To celebrate the launch of Xenoblade Chronicles 2: Torna – The Golden Country, Monolith Soft’s Tetsuya Takahashi has published the first production notes for the game.
In the first production notes, Takahashi reveals the technical aspects behind Torna – The Golden Country. Torna – The Golden Country makes use of a new rendering engine, and many aspects of the battle system have been revamped. The user interface has also improved.
Read the full notes below.
Hello everyone. This is Mr Takahashi at MONOLITHSOFT. The last part of the Xenoblade Chronicles 2 Expansion Pass, Torna – The Golden Country, is finally available. This title is set up as an additional scenario to the main game, and in fact, adds quite a few changes and renovations.
First, the technical aspects. There’s a new rendering engine in Torna – The Golden Country. This comes at a transitional period for MONOLITHSOFT, as we look ahead to future projects, so the results of the change are slight – but it does look a bit nicer than the main game.
The fields of Torna are an area where you can easily see the difference. Granted, this doesn’t have anything to do with how fun the game is, so it might not matter all that much…but take a look at the difference between the grass in Gormott versus Torna.
We also made some usability improvements to the UI and tutorials compared to the main game. One example is that the one-button controls to change characters and entire teams now work while out in the field. We wanted to make getting into battle feel more user-friendly, considering that you’ll have a team of nine characters you can swap in and out during battle.
We also split the items you can get in the field into categories, making them even easier to collect.
Plus, now there’s a Tips section that lets you review past tutorials.
Next, let’s talk about the battle system, which now uses battle teams. There are three members to a team, and a maximum of three teams, meaning that a total of nine characters can be used in battle.
(You only have direct control over one team during battle. The other teams are controlled by the CPU.)
You can switch who on the team is at the front (the Vanguard) or the rear line (the Rear Guard) in battle. Unlike the main game, those at the back participate directly in battle by supporting the frontline.
To make battles more strategic, effects like Break, Topple, Launch, and Smash, which were inflicted by certain Arts in the main game, can now be inflicted by Switch Arts, which activate when swapping between the Vanguard and Rear Guard.
The way that Blade Combos and Chain Attacks work have also been revamped, so I hope you’ll enjoy the different feel of these battles compared to the main game.
The conditions on accepting and clearing quests have been streamlined too, and we’ve implemented a new Community system. Community is a more straightforward version of the Affinity Chart in Xenoblade Chronicles and Xenoblade Chronicles X, which helps you see who is involved in each quest. There’s an icon that shows who has a quest for you.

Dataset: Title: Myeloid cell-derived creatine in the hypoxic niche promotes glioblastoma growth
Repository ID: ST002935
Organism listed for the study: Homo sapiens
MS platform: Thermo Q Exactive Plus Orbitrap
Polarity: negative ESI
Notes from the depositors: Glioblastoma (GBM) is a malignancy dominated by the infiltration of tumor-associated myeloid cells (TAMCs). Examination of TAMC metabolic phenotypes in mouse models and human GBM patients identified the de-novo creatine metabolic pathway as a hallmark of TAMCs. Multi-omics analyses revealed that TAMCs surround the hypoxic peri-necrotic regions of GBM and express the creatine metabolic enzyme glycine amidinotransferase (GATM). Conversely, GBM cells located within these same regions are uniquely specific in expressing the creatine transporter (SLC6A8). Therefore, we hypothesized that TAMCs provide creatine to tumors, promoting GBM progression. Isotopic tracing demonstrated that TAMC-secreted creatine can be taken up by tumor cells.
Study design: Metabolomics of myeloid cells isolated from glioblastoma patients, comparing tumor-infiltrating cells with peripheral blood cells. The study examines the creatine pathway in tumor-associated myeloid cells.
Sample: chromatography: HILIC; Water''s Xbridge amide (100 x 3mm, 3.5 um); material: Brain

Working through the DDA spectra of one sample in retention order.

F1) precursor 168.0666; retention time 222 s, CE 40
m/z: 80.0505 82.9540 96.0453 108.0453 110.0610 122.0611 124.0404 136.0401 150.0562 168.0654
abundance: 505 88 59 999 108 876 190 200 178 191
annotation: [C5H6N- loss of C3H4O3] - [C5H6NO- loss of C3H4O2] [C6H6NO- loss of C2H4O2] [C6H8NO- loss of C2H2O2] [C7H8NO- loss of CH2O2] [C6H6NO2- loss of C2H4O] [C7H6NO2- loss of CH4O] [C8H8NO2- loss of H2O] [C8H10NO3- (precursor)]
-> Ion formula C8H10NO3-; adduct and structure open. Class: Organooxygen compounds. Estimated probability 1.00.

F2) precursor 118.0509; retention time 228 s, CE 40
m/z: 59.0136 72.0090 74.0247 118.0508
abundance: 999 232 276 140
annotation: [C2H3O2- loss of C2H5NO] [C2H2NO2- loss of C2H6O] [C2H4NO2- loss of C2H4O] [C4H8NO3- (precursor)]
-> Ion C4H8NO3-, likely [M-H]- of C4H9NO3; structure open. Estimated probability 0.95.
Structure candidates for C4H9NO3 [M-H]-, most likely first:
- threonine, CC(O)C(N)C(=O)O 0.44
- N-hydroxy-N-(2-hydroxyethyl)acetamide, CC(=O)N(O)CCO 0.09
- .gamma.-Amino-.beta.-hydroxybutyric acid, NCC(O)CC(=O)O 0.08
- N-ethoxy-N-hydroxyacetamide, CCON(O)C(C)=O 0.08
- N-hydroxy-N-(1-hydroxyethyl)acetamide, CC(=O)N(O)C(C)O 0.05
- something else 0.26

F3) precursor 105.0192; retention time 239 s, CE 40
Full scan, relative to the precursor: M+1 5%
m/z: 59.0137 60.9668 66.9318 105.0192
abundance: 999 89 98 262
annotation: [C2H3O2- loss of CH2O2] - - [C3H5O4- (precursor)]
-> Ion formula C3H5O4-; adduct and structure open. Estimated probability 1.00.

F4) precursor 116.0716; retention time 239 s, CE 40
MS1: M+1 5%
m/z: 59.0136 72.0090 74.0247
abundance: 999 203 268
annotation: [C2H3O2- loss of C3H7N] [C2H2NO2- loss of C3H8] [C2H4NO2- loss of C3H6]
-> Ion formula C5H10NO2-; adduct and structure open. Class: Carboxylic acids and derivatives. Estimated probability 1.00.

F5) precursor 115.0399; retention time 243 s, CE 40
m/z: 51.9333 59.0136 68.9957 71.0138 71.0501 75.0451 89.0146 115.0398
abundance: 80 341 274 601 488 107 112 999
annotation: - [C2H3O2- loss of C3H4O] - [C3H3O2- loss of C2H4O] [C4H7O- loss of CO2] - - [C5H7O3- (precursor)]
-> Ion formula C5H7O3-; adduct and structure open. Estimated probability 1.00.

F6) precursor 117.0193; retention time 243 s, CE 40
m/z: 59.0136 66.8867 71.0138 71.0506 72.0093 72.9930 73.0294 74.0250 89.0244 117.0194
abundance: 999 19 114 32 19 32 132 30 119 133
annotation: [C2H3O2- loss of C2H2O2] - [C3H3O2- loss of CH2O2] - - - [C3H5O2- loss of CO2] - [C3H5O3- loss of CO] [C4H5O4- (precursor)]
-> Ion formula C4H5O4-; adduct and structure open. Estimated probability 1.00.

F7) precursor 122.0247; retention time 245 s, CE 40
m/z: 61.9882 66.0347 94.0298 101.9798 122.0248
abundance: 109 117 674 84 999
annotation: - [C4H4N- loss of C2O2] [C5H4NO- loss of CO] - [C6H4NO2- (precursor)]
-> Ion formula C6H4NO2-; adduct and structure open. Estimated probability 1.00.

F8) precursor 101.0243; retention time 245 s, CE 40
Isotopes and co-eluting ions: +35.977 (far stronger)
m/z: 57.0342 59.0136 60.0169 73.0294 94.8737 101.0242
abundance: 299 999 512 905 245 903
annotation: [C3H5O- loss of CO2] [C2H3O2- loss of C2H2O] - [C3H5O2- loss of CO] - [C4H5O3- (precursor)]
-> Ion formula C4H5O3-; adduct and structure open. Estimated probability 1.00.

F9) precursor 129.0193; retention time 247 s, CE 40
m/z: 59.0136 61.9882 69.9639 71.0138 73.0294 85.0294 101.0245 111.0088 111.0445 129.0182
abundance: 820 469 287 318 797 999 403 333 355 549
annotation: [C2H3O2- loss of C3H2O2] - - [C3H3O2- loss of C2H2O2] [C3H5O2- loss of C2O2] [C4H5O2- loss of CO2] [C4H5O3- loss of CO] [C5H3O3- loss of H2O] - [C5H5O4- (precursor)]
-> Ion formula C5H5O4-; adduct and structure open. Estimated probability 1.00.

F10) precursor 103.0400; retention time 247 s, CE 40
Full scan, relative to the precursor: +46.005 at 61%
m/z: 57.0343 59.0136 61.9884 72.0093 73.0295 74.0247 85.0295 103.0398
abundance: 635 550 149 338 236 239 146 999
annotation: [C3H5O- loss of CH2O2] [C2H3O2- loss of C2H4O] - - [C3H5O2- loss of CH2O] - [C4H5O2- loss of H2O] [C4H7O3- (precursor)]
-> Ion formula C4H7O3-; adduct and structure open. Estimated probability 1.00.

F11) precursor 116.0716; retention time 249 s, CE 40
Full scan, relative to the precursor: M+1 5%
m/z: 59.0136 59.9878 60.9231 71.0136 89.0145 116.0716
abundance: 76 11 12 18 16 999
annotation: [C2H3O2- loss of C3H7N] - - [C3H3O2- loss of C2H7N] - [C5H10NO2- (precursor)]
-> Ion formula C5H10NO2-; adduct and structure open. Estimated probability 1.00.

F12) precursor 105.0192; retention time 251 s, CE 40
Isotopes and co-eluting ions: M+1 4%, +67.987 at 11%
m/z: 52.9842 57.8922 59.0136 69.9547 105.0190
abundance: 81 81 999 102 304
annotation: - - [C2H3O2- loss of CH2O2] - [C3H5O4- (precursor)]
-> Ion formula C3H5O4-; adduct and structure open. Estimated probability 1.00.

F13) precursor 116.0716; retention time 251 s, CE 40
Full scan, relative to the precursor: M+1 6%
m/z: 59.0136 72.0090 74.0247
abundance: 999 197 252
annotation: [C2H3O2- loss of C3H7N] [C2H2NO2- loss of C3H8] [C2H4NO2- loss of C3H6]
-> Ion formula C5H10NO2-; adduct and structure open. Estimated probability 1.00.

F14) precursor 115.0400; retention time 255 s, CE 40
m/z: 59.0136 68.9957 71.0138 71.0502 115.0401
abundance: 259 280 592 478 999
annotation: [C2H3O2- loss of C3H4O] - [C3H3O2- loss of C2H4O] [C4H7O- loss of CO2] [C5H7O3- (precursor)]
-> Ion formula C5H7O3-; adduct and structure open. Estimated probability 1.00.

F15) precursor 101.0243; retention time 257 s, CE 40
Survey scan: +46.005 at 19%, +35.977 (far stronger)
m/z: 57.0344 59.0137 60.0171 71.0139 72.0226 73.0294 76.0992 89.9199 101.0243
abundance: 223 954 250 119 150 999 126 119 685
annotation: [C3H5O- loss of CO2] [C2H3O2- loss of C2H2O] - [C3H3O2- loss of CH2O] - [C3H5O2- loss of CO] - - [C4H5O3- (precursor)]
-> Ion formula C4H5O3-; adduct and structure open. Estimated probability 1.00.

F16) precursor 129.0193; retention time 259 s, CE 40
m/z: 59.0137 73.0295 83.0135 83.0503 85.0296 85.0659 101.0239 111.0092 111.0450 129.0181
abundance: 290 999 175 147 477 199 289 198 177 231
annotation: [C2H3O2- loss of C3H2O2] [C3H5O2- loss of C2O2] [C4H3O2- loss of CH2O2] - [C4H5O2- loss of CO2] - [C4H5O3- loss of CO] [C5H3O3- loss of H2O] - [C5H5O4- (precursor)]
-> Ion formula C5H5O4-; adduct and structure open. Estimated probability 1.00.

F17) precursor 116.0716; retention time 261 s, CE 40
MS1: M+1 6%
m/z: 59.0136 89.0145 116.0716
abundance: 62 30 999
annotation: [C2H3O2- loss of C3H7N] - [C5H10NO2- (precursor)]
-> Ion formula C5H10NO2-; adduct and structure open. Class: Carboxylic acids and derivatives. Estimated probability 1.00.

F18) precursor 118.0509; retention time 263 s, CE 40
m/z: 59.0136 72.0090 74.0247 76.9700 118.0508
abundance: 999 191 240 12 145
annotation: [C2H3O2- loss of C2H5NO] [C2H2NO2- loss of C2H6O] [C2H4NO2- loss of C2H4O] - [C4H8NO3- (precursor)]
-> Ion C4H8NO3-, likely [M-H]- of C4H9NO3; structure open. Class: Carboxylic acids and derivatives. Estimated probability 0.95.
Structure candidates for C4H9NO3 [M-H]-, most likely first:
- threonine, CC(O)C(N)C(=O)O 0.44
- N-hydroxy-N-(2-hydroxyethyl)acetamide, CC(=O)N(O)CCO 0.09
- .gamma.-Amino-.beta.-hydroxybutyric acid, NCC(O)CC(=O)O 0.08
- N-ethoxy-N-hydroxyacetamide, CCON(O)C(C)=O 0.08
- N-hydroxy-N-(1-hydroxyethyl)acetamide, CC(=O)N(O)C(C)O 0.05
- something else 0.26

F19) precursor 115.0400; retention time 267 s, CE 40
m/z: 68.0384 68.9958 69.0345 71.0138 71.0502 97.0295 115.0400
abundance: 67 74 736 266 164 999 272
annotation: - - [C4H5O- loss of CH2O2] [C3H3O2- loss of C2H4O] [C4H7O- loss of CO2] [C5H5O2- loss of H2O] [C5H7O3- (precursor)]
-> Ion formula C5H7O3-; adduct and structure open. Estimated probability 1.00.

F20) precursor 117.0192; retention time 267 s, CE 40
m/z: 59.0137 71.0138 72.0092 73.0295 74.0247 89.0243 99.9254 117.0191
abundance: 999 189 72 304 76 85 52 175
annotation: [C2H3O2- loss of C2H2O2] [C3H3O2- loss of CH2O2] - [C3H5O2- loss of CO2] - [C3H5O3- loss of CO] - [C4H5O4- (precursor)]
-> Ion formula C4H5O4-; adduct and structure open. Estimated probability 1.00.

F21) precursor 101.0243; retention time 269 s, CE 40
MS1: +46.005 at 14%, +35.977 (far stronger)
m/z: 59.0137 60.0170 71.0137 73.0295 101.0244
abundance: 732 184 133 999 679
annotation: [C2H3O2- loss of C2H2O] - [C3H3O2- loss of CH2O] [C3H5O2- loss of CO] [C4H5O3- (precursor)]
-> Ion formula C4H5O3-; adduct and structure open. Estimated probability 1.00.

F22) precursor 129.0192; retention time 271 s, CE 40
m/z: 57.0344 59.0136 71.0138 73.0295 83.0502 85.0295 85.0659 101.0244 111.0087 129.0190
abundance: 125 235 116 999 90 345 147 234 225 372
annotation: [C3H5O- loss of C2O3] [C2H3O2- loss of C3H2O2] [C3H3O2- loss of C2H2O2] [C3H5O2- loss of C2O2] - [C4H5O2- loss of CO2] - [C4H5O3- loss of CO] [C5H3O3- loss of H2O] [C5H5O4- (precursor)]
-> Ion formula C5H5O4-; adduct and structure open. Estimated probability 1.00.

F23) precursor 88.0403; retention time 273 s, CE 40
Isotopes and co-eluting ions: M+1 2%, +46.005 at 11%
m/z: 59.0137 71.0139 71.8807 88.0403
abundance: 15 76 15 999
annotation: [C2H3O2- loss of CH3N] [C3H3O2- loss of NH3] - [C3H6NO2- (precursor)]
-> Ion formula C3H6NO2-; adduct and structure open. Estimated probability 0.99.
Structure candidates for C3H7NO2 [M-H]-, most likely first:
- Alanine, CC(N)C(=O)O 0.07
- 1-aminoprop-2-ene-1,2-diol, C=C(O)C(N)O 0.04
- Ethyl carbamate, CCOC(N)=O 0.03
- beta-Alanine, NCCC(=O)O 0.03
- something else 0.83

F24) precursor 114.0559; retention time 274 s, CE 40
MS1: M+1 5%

Compared to the main game, in Torna – The Golden Country there’s more of an emphasis on how each quest’s characters relate to the main characters. There are quite a few quests that delve into the relationships between these characters, so I hope you’ll be sure to play through them.
Camping is another new system we implemented for Torna – The Golden Country.
This is a unified system that combines the crafting, Inns, and Heart-to-Hearts from the main story in one place, so you can enjoy these elements in a more streamlined way. With crafting, each character has a field they specialize in, and they are able to generate Pouch Items that have effects in battle and on the field. You might also enjoy the fact that the items the characters make match their personalities.
Now, just a little about the story. The story of Torna – The Golden Country is centered around Jin and Lora, and follows the events from 500 years before the main story. The plan was to fit this story between chapters seven and eight in the original plot, but now that it’s its own additional scenario with more quests, we gave it a much larger scale. What was Jin thinking back then? And Lora? What about Mythra?
Their stories were touched on only in fragments in the main story, but will now come to light.
There are also 11 new songs, including some arrangements of existing music, that Mitsuda and others composed just for this game. They have a real jazzy and acoustic sound. You definitely have to hear the groove in the battle music, and the new ending sung by Jen.
Torna – The Golden Country feels so grown up! And it’s finally released, nine months after the main game came out.
Character designer Masatsugu Saito drew an illustration to commemorate the release of Torna – The Golden Country and the conclusion of the Expansion Pass. Every character that Mr Saito designed is in this illustration! I bet there’s a way to see this elaborately drawn image of everyone in all of its glory in-game…
Please enjoy Torna – The Golden Country, everyone!